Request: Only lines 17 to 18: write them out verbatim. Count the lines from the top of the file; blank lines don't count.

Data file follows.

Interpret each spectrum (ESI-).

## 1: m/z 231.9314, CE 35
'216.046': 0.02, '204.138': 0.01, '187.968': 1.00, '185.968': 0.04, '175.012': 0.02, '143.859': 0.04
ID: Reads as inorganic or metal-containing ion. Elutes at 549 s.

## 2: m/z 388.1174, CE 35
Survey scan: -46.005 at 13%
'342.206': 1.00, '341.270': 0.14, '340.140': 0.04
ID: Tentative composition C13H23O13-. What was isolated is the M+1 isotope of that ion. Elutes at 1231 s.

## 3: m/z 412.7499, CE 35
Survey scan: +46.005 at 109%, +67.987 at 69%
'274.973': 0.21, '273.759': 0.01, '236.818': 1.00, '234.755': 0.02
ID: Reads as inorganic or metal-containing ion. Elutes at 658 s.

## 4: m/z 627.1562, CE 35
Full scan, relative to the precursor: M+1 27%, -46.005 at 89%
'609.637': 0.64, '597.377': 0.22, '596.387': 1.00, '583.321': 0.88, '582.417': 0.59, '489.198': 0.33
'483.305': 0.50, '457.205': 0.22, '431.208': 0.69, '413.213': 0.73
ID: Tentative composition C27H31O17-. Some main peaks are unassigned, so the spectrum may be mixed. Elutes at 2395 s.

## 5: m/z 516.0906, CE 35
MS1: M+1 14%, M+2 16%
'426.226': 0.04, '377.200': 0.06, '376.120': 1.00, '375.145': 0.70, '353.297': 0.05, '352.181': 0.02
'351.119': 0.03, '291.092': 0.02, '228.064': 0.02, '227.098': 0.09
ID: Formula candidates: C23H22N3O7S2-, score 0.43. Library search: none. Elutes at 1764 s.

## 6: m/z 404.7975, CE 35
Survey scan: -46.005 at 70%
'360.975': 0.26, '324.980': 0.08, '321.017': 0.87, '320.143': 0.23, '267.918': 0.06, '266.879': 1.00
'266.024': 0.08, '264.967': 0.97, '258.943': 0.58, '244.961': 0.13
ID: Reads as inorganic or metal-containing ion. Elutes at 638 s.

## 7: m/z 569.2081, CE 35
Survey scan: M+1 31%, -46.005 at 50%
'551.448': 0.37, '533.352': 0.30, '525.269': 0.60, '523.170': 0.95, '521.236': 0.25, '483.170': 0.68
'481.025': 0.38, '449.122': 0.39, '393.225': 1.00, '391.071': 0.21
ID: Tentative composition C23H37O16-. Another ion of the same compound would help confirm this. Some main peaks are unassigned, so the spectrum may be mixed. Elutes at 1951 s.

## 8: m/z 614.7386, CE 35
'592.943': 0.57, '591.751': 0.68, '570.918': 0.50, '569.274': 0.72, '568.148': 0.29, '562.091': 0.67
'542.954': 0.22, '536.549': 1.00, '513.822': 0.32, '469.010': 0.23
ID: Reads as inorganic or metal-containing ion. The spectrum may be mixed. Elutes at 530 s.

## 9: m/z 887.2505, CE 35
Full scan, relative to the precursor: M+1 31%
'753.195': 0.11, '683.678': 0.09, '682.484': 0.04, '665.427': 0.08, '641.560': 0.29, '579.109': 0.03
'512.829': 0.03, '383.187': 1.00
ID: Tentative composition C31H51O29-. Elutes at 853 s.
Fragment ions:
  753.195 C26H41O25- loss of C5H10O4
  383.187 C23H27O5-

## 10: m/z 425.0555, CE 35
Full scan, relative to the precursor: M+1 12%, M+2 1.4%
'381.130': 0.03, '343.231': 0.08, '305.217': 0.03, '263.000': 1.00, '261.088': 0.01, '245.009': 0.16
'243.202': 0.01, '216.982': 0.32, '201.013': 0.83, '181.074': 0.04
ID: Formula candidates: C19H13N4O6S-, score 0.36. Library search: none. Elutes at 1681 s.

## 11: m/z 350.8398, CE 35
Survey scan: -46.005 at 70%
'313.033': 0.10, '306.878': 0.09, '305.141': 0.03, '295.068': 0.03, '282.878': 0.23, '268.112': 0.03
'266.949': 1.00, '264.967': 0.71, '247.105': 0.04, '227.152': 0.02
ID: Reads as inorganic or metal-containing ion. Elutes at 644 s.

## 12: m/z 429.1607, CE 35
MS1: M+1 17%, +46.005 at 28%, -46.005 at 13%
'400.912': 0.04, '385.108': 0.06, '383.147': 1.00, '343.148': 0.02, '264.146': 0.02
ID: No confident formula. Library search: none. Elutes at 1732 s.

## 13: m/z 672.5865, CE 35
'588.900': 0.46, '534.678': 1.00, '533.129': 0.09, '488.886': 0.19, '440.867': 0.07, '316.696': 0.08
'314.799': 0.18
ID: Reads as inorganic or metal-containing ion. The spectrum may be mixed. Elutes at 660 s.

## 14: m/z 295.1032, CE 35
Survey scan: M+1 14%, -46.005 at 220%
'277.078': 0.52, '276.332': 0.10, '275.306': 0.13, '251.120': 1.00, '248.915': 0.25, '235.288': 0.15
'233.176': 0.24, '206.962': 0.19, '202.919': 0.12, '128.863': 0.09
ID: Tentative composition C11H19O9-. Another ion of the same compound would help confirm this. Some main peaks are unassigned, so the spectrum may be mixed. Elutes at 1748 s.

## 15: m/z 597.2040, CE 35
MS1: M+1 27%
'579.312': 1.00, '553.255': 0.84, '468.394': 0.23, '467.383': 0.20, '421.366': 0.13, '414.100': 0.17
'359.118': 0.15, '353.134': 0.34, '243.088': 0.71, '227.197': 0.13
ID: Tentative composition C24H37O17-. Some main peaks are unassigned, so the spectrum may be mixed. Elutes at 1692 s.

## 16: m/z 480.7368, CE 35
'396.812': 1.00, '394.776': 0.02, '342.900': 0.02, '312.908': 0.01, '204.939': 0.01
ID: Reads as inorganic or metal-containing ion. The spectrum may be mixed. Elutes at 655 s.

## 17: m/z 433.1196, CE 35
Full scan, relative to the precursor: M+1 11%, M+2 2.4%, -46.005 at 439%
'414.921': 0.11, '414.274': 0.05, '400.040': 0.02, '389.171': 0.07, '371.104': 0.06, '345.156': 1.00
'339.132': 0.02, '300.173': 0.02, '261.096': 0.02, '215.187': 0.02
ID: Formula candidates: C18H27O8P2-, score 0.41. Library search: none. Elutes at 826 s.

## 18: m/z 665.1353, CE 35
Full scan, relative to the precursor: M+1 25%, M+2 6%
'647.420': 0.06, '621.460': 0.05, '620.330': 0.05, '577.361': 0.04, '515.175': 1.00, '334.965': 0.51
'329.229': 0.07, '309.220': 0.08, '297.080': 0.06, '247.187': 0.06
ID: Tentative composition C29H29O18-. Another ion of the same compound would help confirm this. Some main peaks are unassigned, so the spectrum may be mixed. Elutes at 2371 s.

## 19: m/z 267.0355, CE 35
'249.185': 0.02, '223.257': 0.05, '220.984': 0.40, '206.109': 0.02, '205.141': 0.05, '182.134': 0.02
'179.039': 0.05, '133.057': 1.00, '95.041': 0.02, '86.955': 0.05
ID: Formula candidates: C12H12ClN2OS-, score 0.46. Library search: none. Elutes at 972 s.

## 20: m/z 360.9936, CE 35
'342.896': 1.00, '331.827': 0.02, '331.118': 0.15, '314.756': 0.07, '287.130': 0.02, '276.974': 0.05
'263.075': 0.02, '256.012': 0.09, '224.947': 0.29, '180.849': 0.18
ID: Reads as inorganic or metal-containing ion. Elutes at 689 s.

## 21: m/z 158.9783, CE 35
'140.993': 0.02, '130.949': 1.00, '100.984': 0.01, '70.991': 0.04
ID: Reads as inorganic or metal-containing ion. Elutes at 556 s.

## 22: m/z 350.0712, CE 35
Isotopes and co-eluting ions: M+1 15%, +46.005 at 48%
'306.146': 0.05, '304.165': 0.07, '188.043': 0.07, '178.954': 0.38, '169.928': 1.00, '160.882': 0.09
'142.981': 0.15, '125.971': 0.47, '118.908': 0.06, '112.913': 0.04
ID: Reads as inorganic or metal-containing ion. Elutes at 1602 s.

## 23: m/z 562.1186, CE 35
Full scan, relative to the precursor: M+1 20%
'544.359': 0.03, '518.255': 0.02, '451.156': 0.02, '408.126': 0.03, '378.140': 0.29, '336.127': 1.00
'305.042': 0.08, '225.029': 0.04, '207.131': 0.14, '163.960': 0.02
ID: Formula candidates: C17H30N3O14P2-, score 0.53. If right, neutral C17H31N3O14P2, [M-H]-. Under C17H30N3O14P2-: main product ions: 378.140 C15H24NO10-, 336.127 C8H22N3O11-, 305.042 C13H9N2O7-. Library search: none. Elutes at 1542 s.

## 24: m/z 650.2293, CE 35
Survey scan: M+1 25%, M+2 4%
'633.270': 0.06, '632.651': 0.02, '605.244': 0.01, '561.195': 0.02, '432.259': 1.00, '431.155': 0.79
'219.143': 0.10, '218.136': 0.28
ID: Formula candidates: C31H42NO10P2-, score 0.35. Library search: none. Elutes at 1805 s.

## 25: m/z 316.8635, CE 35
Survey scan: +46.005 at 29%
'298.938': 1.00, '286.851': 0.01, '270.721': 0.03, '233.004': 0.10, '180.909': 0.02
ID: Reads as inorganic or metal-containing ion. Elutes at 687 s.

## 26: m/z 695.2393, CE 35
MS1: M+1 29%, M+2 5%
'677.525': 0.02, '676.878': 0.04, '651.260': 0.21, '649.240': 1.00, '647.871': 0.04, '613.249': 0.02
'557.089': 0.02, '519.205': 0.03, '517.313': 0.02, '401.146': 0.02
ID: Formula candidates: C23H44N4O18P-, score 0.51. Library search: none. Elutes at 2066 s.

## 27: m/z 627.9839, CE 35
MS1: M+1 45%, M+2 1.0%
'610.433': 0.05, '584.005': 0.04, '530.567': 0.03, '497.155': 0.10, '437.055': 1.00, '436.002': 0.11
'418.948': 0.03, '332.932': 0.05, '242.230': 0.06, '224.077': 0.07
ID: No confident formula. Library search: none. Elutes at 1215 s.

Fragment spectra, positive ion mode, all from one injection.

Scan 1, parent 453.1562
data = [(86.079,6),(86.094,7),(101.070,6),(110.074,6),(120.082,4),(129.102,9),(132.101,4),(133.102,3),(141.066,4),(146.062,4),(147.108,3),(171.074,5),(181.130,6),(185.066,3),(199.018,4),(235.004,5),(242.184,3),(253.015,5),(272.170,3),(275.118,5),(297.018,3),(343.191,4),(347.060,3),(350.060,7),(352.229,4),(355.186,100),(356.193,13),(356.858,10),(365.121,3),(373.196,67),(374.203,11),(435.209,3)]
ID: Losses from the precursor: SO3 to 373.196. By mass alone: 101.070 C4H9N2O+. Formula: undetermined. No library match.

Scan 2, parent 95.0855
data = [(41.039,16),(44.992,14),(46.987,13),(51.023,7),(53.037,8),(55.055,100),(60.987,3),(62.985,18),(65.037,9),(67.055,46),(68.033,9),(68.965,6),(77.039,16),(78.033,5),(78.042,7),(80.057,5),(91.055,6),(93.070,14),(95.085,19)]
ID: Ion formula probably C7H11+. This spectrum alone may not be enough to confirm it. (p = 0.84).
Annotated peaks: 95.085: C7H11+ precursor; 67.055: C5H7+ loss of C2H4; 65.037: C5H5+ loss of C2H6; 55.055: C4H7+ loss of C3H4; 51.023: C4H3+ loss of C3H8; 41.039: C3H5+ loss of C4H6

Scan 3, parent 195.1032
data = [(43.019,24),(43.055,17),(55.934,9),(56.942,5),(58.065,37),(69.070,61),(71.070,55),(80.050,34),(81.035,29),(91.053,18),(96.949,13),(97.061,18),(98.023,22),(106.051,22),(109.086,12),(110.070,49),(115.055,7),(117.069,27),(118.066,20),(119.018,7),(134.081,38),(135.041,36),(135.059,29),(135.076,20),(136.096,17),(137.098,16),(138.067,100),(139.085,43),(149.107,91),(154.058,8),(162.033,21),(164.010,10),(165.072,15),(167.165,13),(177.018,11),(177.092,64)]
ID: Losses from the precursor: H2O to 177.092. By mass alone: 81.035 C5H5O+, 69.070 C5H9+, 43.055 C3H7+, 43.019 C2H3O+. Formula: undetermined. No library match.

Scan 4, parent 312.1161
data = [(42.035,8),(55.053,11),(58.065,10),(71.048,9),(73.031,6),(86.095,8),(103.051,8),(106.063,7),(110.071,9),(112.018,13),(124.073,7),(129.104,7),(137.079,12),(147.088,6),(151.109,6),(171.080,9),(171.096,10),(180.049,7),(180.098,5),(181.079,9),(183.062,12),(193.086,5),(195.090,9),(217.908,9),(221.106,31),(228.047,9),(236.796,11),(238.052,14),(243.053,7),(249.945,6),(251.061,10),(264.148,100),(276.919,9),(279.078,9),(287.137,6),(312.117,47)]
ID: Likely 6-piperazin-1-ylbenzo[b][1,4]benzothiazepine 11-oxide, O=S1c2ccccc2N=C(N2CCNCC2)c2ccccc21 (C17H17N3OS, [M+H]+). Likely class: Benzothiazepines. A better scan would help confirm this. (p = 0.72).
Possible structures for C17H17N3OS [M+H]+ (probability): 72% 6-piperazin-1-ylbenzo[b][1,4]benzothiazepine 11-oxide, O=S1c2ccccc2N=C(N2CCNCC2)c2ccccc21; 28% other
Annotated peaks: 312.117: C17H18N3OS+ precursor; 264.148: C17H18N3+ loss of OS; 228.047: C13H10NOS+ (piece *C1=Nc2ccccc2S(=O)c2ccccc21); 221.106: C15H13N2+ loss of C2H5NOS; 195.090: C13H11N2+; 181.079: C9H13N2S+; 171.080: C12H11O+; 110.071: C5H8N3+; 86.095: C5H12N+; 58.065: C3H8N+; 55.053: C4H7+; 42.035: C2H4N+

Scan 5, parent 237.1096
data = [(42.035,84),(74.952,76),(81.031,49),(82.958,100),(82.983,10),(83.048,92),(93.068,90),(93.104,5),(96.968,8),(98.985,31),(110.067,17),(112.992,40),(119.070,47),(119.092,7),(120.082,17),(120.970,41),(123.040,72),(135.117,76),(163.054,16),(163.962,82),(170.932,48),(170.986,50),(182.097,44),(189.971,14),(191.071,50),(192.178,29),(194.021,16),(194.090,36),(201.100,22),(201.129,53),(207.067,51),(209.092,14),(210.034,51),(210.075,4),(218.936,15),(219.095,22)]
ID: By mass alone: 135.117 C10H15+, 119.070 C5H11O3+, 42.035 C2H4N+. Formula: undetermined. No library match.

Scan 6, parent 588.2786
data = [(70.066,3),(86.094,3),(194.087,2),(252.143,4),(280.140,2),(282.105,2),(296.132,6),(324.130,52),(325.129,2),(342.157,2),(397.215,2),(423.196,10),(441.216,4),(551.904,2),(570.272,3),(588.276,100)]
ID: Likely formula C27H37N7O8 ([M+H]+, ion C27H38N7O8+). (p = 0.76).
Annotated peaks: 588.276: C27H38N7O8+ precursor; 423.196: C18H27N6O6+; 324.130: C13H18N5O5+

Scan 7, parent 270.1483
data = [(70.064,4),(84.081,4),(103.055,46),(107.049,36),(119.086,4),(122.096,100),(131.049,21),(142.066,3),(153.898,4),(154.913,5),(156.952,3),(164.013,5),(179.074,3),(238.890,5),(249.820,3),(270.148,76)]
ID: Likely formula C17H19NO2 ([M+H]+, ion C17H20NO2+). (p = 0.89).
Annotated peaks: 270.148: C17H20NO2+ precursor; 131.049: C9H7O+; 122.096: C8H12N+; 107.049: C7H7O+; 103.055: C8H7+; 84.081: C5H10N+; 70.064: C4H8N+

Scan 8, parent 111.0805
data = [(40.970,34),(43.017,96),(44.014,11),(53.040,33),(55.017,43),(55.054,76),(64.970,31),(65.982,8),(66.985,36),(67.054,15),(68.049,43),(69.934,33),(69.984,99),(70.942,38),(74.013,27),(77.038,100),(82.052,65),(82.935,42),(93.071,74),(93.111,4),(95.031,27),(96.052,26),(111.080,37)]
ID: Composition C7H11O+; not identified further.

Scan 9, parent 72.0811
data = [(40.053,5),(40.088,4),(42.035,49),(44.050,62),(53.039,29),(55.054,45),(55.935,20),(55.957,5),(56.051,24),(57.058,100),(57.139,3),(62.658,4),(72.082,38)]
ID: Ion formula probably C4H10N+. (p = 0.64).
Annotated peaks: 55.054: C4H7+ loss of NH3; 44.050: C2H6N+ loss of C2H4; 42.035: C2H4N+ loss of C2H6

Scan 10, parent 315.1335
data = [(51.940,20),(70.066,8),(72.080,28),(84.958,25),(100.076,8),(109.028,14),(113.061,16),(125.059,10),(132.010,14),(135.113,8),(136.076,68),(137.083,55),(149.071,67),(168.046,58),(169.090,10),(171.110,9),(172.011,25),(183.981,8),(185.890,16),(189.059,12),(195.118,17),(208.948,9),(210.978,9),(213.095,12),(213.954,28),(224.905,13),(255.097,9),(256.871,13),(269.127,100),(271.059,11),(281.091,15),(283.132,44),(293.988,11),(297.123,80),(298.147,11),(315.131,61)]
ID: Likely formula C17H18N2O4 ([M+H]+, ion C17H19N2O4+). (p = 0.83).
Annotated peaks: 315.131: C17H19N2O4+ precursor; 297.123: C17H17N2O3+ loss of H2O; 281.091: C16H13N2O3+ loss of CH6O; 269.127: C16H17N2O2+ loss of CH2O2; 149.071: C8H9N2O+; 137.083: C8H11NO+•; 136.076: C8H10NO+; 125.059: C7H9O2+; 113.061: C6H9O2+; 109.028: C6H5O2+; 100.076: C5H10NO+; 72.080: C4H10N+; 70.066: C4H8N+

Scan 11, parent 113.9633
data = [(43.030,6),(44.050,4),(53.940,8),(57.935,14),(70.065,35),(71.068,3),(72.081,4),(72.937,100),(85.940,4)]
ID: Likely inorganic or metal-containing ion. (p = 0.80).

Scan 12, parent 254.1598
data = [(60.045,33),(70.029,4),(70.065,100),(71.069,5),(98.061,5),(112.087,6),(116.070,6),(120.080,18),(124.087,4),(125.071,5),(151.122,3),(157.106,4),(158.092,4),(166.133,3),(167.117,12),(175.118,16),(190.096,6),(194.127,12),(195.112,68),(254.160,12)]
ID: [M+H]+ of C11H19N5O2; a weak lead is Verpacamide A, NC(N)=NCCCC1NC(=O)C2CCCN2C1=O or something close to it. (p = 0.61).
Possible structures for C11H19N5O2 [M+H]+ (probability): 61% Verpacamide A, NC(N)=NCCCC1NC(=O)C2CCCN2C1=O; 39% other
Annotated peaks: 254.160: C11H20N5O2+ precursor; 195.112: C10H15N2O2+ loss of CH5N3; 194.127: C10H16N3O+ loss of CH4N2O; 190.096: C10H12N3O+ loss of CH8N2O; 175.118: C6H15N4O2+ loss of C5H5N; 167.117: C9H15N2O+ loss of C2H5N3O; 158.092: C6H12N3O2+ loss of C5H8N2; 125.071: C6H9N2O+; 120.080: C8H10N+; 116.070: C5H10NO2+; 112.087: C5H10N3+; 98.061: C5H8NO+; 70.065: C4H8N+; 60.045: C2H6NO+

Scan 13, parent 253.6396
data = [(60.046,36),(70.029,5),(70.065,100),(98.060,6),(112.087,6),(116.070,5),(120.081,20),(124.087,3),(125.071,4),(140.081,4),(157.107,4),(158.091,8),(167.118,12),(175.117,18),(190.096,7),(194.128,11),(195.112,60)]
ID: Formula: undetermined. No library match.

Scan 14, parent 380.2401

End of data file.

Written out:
ID: Tentative composition C27H31O17-. Some main peaks are unassigned, so the spectrum may be mixed. Elutes at 2395 s.

## 5: m/z 516.0906, CE 35